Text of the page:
Date of Award


Document Type


Degree Name


Organizational Unit

Physics and Astronomy

First Advisor

Dinah Loerke, Ph.D.

Second Advisor

Todd Blankenship

Third Advisor

Michelle Knowles

Fourth Advisor

Joseph Angleson

Fifth Advisor

Ali Azadani


Convergent extension, Cytokinesis, Germband extension


Oriented cell intercalation is an essential developmental process that shapes tissue morphologies through the directional insertion of cells between their neighbors. Intercalary behaviors in the early Drosophila embryo occur through a remodeling of cell topologies, with cells contracting shared AP interfaces to a single point, followed by newly juxtaposed DV cells constructing horizontally-oriented interfaces between them. Previous research has focused on properties of cell-cell interfaces, and led to a model in which actomyosin networks mediate higher line tensions at AP interfaces to direct contraction. However, the contribution of tricellular vertices to tissue elongation remains unclear. This study shows that cell intercalation uses a novel sliding vertex mechanism that physically couples vertices to radially-oriented forces. Through live imaging and quantitative analysis it was observed that the motion of vertices at contracting interfaces is not coupled, but instead vertices demonstrate strong radial coupling across the area of cells. The vertices of AP junctions show independent sliding behaviors along the cell periphery to produce the topological deformations responsible for intercalation. AP junctions undergo ratcheted length changes that are coordinated with cell area oscillations. These results suggest a model in which oscillations in cell area direct the progressive, ratcheted motion of individual vertices to drive oriented cell intercalation and tissue extension in the Drosophila epithelium.

In a second study, analysis of germband extension in 4D revealed that interface contraction and T2 formation can initiate from any point along on the apical-basal axis, including basolateral regions microns away from the apical caps that host major Myosin II populations. Intriguingly, interface contractions transition smoothly into elongations without systematic T2 waiting times and at similar contraction and elongation speeds, suggesting that a common mechanism may underlie both phases of intercalation. This study also showed that the major component of tissue elongation arises from the growth of new interfaces.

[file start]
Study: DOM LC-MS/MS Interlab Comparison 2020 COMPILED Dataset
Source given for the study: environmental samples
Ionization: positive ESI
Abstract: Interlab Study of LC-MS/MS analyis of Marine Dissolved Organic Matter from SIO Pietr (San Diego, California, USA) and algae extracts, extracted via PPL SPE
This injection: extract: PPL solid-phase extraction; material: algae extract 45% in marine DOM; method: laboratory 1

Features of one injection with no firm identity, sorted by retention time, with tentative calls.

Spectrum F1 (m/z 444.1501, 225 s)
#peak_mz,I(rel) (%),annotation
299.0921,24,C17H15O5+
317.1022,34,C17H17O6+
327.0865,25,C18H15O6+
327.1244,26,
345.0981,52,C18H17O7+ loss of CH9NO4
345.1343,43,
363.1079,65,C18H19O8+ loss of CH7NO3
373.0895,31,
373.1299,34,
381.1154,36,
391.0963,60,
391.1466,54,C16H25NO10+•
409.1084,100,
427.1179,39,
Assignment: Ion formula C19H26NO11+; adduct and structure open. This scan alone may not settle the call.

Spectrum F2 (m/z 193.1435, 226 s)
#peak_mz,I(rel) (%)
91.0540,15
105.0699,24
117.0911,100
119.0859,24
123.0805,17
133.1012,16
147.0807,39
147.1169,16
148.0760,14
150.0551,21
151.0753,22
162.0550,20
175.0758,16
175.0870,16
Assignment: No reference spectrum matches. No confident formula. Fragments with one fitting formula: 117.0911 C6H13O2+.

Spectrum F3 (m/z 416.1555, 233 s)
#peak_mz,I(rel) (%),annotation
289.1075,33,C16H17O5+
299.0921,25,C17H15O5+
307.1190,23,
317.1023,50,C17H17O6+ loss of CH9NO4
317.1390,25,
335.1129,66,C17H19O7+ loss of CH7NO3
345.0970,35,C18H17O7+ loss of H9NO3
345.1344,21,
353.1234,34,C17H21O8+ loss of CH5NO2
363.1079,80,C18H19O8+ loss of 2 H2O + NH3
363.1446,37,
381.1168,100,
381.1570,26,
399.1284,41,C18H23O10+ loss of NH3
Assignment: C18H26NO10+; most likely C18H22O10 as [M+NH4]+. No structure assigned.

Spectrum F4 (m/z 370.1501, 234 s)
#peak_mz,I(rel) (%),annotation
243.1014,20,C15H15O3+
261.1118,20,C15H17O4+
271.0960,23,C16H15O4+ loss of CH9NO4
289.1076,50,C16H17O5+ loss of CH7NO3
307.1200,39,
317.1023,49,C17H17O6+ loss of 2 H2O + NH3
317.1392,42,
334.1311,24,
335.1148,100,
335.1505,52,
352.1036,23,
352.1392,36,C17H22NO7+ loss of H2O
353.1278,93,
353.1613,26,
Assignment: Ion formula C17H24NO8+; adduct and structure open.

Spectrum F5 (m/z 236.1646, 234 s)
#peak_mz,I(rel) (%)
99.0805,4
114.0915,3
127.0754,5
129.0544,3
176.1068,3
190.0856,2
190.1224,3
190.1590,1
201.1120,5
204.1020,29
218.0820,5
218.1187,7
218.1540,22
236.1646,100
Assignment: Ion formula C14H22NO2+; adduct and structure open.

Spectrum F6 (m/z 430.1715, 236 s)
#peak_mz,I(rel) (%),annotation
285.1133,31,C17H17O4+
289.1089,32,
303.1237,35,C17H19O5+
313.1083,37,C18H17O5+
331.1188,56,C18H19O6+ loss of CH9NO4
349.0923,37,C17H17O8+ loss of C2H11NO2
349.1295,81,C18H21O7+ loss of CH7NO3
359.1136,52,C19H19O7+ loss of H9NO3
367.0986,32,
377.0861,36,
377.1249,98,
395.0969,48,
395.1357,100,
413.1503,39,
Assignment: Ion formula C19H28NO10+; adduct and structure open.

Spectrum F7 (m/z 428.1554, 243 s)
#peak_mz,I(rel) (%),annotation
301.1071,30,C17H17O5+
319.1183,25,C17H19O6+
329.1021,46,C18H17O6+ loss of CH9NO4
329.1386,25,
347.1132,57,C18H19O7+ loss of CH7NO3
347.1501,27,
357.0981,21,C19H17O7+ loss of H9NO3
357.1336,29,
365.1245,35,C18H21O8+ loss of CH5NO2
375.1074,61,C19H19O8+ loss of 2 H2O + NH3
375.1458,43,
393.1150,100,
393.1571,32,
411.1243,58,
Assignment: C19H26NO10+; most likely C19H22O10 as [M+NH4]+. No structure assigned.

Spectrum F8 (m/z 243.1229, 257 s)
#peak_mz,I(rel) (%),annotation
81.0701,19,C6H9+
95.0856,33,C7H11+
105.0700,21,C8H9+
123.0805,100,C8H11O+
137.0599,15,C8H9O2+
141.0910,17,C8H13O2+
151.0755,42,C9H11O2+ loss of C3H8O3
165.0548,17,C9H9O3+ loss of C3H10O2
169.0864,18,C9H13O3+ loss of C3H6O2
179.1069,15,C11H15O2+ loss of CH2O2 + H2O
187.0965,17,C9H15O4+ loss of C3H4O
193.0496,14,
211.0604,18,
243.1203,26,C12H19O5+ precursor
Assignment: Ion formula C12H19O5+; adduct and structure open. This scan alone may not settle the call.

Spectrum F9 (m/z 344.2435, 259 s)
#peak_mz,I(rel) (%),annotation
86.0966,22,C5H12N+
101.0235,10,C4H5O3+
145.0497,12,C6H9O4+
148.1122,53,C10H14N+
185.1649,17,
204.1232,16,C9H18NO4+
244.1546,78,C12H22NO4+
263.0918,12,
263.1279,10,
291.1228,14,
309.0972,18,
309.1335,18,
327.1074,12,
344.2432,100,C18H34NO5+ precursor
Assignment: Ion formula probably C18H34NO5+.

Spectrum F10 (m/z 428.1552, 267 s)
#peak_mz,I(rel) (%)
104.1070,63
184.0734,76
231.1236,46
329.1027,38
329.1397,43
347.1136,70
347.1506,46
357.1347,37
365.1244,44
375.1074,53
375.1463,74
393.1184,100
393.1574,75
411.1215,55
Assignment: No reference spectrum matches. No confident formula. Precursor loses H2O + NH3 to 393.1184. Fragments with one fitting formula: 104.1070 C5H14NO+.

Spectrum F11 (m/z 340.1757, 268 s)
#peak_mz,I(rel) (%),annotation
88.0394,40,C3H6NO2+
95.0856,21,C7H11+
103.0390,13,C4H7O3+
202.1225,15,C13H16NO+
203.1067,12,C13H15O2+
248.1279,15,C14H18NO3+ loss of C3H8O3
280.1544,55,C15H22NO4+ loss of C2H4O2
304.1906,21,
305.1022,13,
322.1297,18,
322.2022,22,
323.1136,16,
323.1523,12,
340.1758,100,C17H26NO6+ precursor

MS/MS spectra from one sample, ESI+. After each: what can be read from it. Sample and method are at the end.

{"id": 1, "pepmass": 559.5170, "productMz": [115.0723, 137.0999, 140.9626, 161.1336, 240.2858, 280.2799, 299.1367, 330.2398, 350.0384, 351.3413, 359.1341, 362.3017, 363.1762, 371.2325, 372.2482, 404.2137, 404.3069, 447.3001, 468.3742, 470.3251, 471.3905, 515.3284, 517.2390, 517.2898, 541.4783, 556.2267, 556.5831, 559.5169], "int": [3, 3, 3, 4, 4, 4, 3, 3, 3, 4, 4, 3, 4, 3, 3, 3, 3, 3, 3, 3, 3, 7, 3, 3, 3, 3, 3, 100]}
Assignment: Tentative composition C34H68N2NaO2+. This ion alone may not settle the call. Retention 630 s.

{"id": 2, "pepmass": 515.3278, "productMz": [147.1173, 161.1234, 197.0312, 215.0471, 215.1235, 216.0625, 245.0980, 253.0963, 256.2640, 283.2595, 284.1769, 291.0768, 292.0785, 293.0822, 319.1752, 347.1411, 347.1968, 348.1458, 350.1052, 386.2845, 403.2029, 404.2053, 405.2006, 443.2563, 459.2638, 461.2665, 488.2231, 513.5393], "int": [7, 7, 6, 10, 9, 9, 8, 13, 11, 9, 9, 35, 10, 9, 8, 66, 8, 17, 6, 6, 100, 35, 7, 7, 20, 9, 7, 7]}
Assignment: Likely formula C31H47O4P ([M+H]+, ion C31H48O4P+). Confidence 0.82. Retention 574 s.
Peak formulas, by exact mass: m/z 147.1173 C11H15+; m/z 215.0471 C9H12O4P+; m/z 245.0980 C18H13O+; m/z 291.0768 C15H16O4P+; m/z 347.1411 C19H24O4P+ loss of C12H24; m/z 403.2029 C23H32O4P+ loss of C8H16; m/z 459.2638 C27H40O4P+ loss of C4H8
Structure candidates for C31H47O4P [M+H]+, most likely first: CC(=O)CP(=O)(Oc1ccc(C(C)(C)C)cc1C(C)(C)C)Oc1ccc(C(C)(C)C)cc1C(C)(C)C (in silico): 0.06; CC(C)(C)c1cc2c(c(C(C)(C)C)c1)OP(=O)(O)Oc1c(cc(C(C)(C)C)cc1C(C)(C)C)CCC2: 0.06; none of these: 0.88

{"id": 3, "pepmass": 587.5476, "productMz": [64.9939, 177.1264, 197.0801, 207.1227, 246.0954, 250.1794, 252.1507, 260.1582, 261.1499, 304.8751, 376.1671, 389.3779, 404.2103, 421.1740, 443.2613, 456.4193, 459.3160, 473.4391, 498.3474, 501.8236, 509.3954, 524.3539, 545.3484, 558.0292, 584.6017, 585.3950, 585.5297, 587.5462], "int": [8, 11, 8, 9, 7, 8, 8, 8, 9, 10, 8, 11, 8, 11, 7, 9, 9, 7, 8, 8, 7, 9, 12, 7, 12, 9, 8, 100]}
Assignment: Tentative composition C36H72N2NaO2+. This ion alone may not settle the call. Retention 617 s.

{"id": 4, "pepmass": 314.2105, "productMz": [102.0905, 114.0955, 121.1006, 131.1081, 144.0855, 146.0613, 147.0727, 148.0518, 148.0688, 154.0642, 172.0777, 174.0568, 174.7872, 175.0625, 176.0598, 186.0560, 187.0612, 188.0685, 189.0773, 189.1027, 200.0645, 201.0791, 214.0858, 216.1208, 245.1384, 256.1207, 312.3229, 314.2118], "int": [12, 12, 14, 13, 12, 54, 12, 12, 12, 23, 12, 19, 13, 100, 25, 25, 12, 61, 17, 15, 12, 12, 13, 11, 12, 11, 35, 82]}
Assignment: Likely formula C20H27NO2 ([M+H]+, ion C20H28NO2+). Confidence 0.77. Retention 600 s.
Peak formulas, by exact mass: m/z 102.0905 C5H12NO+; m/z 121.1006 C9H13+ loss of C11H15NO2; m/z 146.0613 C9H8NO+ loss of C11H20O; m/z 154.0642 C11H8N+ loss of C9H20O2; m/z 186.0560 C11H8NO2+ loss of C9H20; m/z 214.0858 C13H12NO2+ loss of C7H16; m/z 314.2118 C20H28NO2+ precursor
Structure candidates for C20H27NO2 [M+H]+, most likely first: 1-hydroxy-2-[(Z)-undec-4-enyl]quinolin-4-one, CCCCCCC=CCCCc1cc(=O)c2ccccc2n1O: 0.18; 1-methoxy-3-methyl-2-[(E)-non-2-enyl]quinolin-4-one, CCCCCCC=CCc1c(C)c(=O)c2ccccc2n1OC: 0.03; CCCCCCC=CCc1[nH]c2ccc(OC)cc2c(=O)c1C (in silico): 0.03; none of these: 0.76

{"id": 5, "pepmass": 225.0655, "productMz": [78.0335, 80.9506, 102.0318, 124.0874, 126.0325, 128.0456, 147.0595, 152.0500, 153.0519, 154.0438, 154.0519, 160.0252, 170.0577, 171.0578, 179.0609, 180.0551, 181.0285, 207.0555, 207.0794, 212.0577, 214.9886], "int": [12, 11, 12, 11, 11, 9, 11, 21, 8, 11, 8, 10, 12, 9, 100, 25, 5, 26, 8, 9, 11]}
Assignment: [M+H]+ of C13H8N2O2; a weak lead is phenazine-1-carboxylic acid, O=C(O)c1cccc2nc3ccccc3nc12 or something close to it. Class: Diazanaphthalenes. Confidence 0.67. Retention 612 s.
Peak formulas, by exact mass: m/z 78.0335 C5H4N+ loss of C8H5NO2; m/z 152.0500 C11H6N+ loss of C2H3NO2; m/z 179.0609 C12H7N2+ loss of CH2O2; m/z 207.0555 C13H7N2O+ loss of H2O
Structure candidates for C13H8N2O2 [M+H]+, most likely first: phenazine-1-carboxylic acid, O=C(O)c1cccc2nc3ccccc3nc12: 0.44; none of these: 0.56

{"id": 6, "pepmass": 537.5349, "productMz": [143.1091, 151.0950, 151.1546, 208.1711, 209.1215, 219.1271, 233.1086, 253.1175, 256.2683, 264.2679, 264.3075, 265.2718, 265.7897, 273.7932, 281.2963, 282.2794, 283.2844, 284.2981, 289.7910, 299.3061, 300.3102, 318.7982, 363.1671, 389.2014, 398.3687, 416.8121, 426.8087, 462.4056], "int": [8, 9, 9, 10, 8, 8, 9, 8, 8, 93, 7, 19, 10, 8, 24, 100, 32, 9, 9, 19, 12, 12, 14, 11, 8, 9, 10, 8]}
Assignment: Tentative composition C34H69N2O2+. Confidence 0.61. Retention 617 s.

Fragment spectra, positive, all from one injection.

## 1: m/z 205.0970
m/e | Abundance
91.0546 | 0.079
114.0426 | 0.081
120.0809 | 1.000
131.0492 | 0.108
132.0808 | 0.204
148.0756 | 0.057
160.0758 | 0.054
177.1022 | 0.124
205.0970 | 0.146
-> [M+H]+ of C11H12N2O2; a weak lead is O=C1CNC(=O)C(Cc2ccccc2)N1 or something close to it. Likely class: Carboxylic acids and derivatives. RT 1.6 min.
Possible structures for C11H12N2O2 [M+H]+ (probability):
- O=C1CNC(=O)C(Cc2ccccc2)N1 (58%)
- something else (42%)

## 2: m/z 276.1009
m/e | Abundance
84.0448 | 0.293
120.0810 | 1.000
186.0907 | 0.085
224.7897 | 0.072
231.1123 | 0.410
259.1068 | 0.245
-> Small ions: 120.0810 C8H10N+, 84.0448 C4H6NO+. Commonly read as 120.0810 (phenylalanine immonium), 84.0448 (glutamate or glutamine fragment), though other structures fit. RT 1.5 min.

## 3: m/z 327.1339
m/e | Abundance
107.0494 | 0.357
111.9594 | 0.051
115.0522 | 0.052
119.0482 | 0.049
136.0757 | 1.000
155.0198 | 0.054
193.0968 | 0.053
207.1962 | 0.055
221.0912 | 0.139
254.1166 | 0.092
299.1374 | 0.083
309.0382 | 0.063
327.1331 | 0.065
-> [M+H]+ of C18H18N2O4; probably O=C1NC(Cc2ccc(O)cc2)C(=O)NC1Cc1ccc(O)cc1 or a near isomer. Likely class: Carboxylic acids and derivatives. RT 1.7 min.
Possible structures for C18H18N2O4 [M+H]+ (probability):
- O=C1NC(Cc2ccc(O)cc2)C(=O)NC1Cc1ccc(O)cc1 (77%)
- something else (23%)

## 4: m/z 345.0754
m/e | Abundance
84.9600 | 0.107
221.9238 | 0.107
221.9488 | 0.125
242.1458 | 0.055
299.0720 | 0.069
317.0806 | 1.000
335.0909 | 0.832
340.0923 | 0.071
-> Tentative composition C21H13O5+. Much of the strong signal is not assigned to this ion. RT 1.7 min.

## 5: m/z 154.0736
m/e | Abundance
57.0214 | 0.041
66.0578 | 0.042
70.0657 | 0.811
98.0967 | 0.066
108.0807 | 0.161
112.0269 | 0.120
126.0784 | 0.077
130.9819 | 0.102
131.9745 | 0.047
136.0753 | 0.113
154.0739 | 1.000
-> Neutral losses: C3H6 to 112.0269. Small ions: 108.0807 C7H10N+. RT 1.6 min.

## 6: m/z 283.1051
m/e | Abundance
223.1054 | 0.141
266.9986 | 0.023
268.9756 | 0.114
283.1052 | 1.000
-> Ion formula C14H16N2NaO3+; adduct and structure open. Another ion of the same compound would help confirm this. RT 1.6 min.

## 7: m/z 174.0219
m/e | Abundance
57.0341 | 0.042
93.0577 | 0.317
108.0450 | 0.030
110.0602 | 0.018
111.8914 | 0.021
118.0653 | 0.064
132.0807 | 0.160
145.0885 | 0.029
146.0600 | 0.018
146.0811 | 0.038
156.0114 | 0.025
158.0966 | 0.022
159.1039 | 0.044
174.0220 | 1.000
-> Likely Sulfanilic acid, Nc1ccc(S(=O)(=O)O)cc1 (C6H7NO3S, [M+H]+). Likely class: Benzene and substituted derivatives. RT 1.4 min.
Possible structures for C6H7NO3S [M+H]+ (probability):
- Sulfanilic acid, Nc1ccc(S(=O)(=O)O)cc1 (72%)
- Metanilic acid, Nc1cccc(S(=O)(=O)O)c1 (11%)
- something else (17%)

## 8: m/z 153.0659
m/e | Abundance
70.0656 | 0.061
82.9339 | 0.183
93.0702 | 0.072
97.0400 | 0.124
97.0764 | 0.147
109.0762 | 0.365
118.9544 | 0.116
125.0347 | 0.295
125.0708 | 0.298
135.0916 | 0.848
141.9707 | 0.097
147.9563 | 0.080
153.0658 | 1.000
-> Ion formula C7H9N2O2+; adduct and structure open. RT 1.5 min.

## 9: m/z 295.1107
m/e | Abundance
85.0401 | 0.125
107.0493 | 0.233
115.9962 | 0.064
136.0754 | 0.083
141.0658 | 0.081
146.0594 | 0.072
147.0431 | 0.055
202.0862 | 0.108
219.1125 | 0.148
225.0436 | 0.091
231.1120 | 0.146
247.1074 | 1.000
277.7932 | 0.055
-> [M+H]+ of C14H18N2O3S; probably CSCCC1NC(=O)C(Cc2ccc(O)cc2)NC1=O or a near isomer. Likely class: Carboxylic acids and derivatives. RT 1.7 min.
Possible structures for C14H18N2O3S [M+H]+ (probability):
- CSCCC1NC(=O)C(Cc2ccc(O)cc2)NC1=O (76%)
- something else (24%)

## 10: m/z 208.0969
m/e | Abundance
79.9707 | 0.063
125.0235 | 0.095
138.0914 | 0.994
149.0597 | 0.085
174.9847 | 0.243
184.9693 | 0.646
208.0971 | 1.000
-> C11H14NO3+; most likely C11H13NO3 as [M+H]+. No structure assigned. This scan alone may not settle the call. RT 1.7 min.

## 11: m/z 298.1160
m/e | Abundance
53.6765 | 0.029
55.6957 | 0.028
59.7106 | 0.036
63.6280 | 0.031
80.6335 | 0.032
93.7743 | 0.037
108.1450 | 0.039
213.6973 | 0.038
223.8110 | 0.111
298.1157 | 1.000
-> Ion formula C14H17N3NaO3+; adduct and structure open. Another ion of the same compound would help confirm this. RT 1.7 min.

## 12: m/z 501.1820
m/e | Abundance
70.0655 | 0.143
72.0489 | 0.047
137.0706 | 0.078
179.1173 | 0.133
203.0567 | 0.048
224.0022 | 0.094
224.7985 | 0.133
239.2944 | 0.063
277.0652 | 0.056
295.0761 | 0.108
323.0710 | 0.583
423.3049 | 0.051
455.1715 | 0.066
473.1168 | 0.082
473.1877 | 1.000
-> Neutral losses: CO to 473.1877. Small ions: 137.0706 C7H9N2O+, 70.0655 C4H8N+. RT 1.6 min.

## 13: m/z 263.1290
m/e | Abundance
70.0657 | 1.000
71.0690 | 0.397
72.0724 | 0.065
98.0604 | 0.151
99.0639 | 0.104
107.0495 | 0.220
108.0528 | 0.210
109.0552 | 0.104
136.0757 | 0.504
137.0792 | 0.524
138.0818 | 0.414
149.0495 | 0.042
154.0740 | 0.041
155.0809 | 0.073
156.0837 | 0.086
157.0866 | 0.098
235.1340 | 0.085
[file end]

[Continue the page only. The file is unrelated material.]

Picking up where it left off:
In a third study, the focus was on the role of membrane trafficking during germband extension. The results of this study showed that Rab35 compartments are enriched at contractile interfaces of intercalating cells. When Rab35 function is disrupted, apical area oscillations still occur and contractile steps are observed. However, contractions are followed by reversals and interfaces fail to shorten, demonstrating that Rab35 functions as a ratchet ensuring unidirectional movement. Finally, Rab35 represents a common contractile cell-shaping mechanism, as mesoderm invagination fails in Rab35 compromised embryos and Rab35 localizes to constricting surfaces.

In a fourth and final study, the functional requirements for exocyst complex function during cell division in vivo was investigated, and a common mechanism that directs anaphase cell elongation and cleavage furrow progression during cell division was demonstrated. The results of this study show that onion rings (onr) and funnel cakes (fun) encode the Drosophila homologs of the Exo84 and Sec8 exocyst subunits, respectively. In onr and fun mutant cells, cytokinesis is disrupted early in furrow ingression, leading to cytokinesis failure. Computational analysis was used to quantitatively compare wild-type versus onr and fun mutant cells. The results demonstrate that anaphase cell elongation is grossly disrupted in cells that are compromised in exocyst complex function. Additionally, compared to wild-type, onr and fun mutant cells have a greatly reduced rate of surface area growth specifically during cell division.

Publication Statement

Copyright is held by the author. User is responsible for all copyright compliance.

Rights Holder

Timothy E. Vanderleest


Received from ProQuest

File Format




File Size

117 p.